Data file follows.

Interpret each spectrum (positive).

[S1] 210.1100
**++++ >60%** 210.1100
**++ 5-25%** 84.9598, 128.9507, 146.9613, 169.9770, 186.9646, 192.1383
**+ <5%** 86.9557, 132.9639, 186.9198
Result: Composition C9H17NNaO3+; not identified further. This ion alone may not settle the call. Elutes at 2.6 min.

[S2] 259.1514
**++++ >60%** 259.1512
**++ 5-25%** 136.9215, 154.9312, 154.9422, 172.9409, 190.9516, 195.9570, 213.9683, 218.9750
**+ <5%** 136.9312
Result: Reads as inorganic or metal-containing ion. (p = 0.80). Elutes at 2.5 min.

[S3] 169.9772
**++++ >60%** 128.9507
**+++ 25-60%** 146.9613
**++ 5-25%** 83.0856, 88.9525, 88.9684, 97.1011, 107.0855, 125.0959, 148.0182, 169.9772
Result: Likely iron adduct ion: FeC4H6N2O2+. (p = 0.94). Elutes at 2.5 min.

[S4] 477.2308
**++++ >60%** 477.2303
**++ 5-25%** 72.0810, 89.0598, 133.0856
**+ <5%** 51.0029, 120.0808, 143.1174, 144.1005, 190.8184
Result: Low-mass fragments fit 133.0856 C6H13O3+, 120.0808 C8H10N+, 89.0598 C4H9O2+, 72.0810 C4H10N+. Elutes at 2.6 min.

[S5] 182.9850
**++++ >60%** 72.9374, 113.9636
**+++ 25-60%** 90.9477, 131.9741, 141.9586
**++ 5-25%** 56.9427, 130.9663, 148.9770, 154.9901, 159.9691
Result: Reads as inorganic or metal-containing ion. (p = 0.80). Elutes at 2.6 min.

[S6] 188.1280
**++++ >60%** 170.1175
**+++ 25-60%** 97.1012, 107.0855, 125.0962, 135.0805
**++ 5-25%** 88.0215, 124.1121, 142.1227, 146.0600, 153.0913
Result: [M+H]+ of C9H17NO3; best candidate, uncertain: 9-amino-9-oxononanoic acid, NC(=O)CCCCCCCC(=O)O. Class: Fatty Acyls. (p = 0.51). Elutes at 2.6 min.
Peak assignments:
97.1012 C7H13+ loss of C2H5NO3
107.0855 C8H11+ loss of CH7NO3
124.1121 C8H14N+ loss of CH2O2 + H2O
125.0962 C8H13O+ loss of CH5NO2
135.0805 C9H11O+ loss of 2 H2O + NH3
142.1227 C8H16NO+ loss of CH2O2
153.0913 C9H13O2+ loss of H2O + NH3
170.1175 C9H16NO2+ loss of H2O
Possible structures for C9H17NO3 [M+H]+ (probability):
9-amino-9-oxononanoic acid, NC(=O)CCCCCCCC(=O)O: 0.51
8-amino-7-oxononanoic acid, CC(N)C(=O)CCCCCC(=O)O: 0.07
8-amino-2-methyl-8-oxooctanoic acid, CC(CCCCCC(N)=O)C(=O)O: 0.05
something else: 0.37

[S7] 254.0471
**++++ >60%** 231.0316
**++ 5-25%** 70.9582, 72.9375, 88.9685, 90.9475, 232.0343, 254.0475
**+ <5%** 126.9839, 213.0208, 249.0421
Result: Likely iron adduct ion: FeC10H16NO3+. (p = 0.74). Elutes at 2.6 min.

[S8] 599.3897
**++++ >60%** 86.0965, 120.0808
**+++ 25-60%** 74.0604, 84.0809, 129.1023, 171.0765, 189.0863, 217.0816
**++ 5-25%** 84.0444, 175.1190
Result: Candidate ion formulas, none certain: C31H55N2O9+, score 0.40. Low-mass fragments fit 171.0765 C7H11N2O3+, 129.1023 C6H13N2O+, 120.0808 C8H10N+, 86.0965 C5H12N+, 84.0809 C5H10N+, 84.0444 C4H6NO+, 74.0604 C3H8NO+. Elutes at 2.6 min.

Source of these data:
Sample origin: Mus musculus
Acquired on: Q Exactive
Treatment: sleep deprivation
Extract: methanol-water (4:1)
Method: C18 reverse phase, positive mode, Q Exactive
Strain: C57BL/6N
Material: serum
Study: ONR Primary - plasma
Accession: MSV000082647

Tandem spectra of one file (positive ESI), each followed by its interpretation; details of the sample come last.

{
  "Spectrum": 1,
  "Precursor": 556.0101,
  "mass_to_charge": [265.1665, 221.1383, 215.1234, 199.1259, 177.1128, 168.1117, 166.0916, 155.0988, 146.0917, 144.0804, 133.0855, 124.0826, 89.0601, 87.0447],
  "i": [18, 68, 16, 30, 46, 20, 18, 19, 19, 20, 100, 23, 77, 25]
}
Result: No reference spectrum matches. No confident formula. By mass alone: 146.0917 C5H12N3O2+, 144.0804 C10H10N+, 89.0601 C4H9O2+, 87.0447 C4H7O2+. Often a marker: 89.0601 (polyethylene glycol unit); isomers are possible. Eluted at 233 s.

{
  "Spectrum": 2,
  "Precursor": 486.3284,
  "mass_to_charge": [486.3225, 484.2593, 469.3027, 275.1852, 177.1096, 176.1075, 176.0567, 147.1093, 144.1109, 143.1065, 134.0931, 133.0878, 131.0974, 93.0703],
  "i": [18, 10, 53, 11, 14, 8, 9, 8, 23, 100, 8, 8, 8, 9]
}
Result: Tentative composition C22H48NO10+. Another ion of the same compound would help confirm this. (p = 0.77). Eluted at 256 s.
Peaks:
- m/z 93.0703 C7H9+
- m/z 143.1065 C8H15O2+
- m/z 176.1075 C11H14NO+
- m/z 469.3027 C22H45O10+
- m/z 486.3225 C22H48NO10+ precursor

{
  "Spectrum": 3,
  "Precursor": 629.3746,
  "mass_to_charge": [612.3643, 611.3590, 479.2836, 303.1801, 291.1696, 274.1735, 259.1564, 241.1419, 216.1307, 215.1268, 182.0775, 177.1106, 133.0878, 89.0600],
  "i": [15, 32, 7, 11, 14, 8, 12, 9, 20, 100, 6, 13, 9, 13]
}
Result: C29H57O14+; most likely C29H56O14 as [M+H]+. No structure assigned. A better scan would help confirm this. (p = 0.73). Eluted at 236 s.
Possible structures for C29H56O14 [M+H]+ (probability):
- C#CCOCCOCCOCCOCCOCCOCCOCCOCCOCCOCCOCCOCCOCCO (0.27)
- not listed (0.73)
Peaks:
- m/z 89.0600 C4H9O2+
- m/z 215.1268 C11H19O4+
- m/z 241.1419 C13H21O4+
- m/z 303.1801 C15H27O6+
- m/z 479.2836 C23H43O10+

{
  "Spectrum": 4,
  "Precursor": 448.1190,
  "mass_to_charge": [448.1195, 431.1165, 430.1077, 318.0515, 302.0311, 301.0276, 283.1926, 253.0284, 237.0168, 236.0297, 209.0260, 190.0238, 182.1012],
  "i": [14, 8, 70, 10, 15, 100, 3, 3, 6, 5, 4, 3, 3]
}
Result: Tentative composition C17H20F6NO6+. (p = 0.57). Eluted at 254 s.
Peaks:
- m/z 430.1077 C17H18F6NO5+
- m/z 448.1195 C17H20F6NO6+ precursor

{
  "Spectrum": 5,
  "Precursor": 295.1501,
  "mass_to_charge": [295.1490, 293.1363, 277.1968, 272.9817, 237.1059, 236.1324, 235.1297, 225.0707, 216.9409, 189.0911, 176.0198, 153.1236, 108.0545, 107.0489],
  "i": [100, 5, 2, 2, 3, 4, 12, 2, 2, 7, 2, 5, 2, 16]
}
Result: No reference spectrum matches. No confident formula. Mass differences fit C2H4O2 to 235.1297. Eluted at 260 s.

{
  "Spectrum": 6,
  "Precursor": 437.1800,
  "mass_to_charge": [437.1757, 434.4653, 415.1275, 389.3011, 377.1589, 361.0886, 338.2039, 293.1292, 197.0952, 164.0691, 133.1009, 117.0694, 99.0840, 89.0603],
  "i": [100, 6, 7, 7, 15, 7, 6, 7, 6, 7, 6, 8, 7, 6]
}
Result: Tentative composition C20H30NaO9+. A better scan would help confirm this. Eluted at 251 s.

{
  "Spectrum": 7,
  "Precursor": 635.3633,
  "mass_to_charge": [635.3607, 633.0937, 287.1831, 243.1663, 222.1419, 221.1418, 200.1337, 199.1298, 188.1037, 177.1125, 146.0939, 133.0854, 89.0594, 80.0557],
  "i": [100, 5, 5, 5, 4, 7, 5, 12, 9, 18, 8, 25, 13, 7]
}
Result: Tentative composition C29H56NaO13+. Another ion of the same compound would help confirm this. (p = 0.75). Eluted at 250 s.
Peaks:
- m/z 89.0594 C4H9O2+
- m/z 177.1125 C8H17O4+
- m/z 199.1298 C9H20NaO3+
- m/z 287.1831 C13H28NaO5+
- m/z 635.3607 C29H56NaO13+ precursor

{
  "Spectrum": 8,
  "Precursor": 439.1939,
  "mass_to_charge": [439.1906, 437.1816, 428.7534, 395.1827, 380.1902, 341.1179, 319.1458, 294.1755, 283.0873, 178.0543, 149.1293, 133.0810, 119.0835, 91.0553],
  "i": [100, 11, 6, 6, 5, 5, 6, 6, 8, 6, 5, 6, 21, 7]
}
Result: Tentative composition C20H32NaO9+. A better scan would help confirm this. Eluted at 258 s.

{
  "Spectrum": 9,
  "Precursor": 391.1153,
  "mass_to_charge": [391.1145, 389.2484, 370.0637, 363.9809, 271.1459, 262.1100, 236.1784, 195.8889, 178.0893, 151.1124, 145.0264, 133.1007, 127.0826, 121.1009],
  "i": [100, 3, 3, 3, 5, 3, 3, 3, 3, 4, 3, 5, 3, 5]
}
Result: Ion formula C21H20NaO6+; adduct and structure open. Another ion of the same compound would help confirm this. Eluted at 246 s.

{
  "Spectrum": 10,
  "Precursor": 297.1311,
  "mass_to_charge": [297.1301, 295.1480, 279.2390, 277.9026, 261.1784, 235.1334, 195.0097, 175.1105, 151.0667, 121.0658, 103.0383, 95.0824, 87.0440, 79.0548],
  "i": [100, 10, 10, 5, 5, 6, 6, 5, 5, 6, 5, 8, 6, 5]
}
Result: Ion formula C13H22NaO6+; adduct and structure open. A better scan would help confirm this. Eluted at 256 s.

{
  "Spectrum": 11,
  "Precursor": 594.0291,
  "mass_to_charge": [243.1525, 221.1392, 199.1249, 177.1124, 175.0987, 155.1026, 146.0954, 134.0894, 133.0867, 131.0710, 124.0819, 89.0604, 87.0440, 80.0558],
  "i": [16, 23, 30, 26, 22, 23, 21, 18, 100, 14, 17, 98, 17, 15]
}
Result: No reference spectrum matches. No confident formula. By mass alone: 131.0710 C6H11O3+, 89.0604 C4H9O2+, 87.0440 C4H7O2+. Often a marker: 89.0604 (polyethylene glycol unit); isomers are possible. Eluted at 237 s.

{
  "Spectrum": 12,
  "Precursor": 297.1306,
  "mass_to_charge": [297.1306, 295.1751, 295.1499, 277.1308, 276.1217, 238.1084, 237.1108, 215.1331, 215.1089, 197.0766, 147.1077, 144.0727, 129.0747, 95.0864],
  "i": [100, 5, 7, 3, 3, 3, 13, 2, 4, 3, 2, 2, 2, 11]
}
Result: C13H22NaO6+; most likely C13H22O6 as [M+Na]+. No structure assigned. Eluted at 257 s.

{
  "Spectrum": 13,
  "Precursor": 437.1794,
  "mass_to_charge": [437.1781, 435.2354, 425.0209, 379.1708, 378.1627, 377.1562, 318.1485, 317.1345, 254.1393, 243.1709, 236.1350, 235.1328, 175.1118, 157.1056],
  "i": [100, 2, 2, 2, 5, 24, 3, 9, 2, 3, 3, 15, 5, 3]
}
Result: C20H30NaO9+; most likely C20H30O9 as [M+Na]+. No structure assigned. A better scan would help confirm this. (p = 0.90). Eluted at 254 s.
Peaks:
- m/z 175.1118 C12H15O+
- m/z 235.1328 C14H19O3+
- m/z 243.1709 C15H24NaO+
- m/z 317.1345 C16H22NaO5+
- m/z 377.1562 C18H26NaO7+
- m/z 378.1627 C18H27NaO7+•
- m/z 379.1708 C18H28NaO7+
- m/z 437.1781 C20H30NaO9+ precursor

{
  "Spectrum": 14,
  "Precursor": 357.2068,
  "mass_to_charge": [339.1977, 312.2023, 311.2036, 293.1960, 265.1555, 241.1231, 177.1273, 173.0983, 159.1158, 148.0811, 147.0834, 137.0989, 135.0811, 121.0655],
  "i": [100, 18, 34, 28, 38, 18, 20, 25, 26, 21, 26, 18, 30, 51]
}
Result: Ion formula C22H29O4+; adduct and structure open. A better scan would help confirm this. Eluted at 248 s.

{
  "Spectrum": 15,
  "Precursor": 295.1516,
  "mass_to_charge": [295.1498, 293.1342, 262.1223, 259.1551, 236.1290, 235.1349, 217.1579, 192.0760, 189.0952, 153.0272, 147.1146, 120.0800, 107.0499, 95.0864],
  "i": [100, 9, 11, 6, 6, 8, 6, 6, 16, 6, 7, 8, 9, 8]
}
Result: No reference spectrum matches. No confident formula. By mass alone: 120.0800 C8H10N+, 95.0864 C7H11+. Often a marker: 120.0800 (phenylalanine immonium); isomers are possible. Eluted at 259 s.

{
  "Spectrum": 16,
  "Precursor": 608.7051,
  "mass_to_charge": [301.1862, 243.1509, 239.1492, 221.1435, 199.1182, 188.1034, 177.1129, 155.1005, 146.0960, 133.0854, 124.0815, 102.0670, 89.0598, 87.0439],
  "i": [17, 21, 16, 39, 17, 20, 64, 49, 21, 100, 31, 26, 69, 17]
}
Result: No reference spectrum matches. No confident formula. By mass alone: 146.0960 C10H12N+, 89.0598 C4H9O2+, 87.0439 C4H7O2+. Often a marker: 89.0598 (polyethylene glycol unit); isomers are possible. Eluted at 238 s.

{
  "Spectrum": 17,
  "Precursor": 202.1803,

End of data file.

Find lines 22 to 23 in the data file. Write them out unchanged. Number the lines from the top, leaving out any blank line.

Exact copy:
[S5] 182.9850
**++++ >60%** 72.9374, 113.9636